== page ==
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HOW A NEW VENTURE CAN SOLVE MANAGEMENT CHALLENGES (PART 1)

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Finding The Appropriate Business Site

If a new venture cannot operate as a virtual organization, a significant part of the organizing process is finding an appropriate site for doing business. Most people are familiar with the three key factors for determining value in home sites: “location, location, location”. Similarly, the location of a business has a serious impact on its success.

 

Location determines who will see the business, how easily they can find it and access it (Is the business a ground-floor level and easily seen? Or is it out of site in a multi-storey building?), and whether or not they will want to access it (Is the neighbourhood safe? Is parking available?). Even businesses such as manufacturing, where the customer doesn’t come to the site, benefit from a location near major sources of transliteration.

 

Because many business owners view their business site as permanent, selecting the best site becomes a crucial decision that will need to be justified to investors, lenders, and others. Site decision generally begin at a micro level, considering first the state or region of the country, next the city, and then the parcel on which the facility will be located.

 

Choosing The Region, State, and Community

Locating a site for a new business normally begin with identifying the area of the country that seems best suited to the type of business being started. “Best suited” may mean that firms in a particular industry tend to congregate in a particular region, such as the high-tech firms that gravitate in a particular site.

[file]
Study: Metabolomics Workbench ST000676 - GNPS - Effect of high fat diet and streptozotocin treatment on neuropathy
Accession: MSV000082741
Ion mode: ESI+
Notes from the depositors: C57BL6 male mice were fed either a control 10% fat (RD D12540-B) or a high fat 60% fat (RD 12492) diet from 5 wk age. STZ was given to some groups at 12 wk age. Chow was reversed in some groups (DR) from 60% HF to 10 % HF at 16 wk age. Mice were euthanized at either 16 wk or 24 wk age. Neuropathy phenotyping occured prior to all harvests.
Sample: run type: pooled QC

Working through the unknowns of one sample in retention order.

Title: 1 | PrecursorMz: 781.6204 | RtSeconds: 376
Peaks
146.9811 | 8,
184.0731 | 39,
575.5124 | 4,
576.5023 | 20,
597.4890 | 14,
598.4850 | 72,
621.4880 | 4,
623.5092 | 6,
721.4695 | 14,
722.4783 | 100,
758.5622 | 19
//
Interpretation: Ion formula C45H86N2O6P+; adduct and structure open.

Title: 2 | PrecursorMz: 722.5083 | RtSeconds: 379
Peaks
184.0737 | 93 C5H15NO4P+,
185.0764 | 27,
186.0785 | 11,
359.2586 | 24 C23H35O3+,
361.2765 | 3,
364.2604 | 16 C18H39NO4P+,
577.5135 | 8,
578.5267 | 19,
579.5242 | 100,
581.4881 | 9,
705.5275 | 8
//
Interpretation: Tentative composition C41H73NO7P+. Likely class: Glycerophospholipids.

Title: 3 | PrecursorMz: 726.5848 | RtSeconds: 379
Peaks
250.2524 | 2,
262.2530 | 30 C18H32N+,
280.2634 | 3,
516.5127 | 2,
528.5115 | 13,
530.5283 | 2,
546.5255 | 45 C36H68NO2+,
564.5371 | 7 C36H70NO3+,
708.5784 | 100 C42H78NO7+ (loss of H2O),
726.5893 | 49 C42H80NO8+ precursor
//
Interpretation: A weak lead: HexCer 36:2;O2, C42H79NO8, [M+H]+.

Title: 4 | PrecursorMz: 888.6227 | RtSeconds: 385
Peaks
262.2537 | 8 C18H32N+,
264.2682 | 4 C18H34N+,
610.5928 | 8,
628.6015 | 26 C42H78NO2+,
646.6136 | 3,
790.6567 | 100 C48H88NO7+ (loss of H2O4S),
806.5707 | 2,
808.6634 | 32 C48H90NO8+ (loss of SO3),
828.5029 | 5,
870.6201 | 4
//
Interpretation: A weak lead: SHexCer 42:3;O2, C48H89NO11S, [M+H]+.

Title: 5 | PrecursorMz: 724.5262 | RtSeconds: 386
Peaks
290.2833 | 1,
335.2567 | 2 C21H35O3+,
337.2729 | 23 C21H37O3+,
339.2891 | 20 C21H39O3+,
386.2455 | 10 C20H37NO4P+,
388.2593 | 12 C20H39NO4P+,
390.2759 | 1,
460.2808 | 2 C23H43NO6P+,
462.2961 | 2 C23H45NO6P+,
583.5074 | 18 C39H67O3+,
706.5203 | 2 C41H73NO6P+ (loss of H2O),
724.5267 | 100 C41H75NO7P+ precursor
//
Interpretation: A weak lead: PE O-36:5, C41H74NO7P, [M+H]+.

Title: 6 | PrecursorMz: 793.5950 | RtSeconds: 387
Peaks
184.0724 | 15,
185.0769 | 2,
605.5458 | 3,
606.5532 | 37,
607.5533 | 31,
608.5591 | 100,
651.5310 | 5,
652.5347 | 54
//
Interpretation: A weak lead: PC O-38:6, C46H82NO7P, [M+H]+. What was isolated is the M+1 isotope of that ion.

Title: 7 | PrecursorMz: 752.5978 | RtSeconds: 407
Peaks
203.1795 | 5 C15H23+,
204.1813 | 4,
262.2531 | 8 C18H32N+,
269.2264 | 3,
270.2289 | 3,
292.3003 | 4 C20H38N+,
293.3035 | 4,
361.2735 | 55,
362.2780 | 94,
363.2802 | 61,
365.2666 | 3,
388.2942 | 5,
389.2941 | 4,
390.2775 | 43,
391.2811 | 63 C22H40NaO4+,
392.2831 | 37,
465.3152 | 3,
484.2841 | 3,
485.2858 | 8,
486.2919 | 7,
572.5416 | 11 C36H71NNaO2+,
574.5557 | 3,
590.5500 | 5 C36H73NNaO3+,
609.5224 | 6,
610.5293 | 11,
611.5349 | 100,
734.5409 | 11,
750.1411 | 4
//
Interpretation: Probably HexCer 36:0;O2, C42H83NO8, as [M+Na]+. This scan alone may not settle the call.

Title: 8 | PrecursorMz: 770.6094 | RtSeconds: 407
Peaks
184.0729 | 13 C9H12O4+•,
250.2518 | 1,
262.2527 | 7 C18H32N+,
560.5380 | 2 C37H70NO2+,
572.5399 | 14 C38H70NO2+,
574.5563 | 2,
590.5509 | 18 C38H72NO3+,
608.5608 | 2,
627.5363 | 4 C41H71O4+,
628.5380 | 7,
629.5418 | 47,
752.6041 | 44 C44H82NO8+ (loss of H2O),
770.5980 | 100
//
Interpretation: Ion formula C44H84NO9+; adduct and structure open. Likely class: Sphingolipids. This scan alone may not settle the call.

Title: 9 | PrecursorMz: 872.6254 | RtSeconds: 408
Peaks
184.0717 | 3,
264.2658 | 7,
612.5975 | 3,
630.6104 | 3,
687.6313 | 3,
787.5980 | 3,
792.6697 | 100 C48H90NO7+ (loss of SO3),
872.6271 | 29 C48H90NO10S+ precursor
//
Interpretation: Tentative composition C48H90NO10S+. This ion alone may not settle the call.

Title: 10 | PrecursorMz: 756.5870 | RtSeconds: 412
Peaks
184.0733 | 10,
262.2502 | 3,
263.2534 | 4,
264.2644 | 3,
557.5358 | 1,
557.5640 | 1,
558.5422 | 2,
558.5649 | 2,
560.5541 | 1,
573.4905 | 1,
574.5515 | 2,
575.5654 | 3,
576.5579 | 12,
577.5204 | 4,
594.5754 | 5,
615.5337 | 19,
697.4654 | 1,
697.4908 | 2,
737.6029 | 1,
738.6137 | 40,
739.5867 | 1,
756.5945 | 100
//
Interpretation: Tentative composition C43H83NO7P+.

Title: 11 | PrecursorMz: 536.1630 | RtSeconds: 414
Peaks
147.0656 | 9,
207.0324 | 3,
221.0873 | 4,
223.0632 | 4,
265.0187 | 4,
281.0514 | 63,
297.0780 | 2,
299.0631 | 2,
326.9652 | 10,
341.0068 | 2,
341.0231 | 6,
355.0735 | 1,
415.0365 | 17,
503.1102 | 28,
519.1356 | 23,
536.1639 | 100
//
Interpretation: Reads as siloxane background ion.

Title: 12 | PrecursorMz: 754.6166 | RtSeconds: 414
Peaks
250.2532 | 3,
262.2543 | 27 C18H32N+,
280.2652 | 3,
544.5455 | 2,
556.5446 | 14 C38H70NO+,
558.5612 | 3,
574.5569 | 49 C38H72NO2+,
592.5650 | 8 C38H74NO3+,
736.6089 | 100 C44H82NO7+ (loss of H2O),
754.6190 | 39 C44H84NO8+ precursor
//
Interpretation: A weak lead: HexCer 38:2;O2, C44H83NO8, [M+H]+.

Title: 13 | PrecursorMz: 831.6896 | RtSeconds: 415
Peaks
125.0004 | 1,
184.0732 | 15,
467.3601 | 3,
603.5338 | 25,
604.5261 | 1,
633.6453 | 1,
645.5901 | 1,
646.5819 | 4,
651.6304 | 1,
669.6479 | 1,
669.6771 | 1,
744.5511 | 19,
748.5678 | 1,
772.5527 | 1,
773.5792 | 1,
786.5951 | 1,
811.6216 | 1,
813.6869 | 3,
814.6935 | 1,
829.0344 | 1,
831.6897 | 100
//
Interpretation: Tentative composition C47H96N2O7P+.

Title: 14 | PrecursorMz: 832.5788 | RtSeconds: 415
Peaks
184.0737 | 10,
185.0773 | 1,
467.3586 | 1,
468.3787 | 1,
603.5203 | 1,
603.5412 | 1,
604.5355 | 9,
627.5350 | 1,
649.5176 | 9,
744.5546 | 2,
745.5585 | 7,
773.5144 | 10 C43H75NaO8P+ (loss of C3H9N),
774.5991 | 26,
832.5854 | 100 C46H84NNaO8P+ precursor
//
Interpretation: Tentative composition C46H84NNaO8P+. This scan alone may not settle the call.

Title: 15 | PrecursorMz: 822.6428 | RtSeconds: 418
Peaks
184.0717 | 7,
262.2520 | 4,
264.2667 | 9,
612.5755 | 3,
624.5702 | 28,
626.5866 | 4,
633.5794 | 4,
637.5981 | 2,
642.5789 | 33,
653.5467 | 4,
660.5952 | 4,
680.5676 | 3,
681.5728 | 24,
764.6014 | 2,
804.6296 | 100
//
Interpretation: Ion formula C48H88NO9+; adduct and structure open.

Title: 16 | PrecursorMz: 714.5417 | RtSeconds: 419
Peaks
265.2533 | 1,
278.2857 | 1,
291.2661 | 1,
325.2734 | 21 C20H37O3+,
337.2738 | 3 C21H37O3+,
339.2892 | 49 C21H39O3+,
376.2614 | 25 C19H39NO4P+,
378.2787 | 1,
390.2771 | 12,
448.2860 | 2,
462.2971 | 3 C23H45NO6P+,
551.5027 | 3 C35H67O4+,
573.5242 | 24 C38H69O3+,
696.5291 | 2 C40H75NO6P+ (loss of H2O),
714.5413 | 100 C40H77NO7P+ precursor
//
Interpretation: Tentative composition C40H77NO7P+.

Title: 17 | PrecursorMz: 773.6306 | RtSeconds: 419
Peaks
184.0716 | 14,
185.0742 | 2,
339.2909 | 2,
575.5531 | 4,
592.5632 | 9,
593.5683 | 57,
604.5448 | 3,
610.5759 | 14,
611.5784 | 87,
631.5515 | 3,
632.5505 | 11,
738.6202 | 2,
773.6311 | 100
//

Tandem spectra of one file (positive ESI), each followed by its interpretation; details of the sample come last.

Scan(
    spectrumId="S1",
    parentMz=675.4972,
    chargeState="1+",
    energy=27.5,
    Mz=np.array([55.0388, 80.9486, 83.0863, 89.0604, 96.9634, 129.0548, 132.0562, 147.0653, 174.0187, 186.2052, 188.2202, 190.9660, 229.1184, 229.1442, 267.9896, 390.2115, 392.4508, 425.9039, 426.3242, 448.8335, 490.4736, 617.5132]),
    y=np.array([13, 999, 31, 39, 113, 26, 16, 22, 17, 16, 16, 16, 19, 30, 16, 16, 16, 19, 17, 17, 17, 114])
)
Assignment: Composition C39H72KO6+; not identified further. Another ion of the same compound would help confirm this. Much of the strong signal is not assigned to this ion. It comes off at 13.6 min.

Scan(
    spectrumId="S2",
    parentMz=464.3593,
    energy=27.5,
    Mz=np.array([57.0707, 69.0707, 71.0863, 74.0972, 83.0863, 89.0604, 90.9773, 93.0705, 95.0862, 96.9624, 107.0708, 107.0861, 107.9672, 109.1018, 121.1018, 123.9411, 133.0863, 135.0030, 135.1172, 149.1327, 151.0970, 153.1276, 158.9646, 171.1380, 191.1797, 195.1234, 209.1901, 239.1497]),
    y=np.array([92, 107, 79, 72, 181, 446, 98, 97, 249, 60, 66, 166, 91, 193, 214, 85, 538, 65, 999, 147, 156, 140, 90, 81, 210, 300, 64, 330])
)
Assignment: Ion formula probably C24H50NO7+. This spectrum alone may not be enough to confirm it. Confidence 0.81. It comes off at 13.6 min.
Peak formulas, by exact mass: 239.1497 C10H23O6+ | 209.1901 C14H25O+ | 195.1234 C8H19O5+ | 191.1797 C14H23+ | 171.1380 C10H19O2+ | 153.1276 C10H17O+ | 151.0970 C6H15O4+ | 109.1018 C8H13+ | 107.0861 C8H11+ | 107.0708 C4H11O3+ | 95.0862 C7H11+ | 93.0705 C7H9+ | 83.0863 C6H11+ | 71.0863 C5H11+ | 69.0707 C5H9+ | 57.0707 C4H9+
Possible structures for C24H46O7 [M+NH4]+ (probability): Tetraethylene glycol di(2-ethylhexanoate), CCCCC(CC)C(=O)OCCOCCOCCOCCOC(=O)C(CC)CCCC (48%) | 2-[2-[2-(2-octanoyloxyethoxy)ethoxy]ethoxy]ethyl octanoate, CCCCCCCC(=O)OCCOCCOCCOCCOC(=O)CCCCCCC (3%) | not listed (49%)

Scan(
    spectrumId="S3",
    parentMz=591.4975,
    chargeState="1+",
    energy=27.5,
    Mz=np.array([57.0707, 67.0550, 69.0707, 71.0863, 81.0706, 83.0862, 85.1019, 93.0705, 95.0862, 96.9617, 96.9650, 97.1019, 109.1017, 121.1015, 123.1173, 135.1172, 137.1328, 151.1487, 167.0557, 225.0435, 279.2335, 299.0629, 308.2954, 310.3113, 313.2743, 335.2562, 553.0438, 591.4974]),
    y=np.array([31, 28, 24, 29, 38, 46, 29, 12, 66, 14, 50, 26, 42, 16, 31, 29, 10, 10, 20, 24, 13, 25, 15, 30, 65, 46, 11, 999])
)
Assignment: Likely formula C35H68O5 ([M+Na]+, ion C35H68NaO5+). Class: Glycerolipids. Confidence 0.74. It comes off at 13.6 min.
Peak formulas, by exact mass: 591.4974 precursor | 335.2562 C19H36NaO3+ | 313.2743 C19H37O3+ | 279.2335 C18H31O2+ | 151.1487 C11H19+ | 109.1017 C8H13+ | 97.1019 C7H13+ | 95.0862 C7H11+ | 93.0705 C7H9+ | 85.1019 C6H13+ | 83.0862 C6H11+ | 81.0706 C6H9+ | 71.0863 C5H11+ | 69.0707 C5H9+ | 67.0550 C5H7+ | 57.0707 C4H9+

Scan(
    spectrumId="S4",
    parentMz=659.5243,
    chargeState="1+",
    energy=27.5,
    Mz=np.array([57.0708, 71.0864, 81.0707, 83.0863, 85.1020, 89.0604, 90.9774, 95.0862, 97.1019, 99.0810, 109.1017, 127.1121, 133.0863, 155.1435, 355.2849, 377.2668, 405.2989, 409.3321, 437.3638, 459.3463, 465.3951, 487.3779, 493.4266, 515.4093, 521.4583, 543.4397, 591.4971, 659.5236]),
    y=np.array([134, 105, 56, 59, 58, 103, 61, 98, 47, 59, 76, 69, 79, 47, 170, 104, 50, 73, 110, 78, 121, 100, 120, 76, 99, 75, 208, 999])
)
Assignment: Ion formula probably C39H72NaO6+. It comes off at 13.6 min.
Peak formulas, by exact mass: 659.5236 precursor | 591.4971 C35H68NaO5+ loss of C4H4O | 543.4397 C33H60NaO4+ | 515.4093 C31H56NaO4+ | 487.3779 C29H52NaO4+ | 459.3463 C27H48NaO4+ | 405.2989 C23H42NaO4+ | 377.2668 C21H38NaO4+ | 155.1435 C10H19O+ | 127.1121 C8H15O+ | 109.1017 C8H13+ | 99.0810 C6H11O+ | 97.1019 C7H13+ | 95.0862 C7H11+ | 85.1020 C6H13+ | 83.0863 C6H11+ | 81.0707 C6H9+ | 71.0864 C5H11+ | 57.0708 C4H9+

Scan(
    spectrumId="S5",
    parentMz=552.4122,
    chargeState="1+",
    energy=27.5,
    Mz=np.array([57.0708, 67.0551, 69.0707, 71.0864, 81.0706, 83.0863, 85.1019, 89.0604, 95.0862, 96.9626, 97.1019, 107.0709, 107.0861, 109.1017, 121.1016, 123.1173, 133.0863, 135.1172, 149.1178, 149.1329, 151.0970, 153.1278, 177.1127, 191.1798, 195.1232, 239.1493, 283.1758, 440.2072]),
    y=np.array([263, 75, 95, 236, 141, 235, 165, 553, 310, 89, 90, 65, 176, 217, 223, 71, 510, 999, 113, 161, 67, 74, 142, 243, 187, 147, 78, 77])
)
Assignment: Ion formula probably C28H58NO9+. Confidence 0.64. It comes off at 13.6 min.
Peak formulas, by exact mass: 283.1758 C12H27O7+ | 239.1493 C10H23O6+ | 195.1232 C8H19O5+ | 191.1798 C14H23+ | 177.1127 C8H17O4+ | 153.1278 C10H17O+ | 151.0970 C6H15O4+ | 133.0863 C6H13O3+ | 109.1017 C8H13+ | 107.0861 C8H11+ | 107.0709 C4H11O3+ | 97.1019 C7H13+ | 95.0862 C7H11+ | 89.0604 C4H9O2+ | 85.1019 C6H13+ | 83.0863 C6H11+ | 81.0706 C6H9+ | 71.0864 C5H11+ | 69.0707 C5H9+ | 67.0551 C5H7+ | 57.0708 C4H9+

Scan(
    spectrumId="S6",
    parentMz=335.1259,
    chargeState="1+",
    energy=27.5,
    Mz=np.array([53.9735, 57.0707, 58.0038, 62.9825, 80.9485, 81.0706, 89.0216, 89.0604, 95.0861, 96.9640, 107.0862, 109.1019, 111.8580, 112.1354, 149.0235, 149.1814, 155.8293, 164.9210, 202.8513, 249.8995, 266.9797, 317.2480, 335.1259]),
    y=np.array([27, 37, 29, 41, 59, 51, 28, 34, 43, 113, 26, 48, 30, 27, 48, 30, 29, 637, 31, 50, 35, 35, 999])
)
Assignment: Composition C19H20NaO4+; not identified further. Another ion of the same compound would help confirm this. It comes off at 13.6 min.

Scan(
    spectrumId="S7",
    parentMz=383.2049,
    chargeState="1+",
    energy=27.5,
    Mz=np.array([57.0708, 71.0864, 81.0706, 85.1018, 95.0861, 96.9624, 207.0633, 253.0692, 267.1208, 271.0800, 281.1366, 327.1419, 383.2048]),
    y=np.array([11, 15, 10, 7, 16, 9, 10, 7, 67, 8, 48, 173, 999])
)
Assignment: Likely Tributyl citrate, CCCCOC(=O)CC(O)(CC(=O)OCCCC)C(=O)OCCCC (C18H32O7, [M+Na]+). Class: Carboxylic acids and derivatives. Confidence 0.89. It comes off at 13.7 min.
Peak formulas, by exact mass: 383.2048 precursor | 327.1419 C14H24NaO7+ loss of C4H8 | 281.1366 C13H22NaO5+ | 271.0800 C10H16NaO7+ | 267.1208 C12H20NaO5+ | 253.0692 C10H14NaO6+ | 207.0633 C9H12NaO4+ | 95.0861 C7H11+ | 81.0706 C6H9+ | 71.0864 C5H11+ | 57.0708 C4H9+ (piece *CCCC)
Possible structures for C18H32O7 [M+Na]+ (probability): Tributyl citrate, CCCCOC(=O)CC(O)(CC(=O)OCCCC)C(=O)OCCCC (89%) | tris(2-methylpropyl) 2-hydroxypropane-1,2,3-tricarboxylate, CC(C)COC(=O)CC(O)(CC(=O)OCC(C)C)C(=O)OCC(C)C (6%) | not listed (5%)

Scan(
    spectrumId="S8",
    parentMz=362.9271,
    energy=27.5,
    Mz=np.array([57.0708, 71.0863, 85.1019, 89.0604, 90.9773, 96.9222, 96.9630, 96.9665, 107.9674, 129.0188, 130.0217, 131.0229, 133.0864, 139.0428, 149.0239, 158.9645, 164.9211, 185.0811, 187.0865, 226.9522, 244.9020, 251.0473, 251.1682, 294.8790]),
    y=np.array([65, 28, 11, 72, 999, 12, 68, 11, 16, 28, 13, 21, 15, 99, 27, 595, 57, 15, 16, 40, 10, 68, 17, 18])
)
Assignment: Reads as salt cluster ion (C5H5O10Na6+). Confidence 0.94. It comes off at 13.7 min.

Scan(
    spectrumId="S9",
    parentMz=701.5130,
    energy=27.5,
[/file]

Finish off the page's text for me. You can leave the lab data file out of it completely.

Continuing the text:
For some businesses, “best suited” may mean that a state is offering special financial and other incentives for businesses to locate there. In other cases, “best suited” means located near major suppliers. Often, an entrepreneur starts a business in a particular region because that is where he or she happens to live. This may be fine during the incubation period, but soon, what the area contributes to the potential success of the business over the long term must be considered.

 

Economic Base

The economic base of a region or community is simply the major source of income for the area. Communities are viewed as primarily industrial, agricultural, or service-oriented. In general, industrial communities export more goods than they import. For example, suppose the community’s principal income is derived from farming and the associated products that it ships to other communities. This activity brings more money into the community.

Now suppose the citizens of the community must travel to another community to do major shopping. This activity takes money out of the community. An important thing to learn about any community being considered as the home base for the business is whether the money brought in from farming exceeds the money that leaves through shopping. If it does, the community appears to have a growing economic base, which is a favourable factor for a new business.

 

Entrepreneurs can learn more about the economic base of any community by contacting the state or regional economic development agency in the area. These organizations exist to bring new business into the region, so they have to stay on top of what is going on. They can provide all the statistics on the economic condition of the region as well as estimate the cost of doing business there.

Bernard TaiwoBernard Taiwo
Bernard Taiwo
I am Management strategist, Editor and Publisher.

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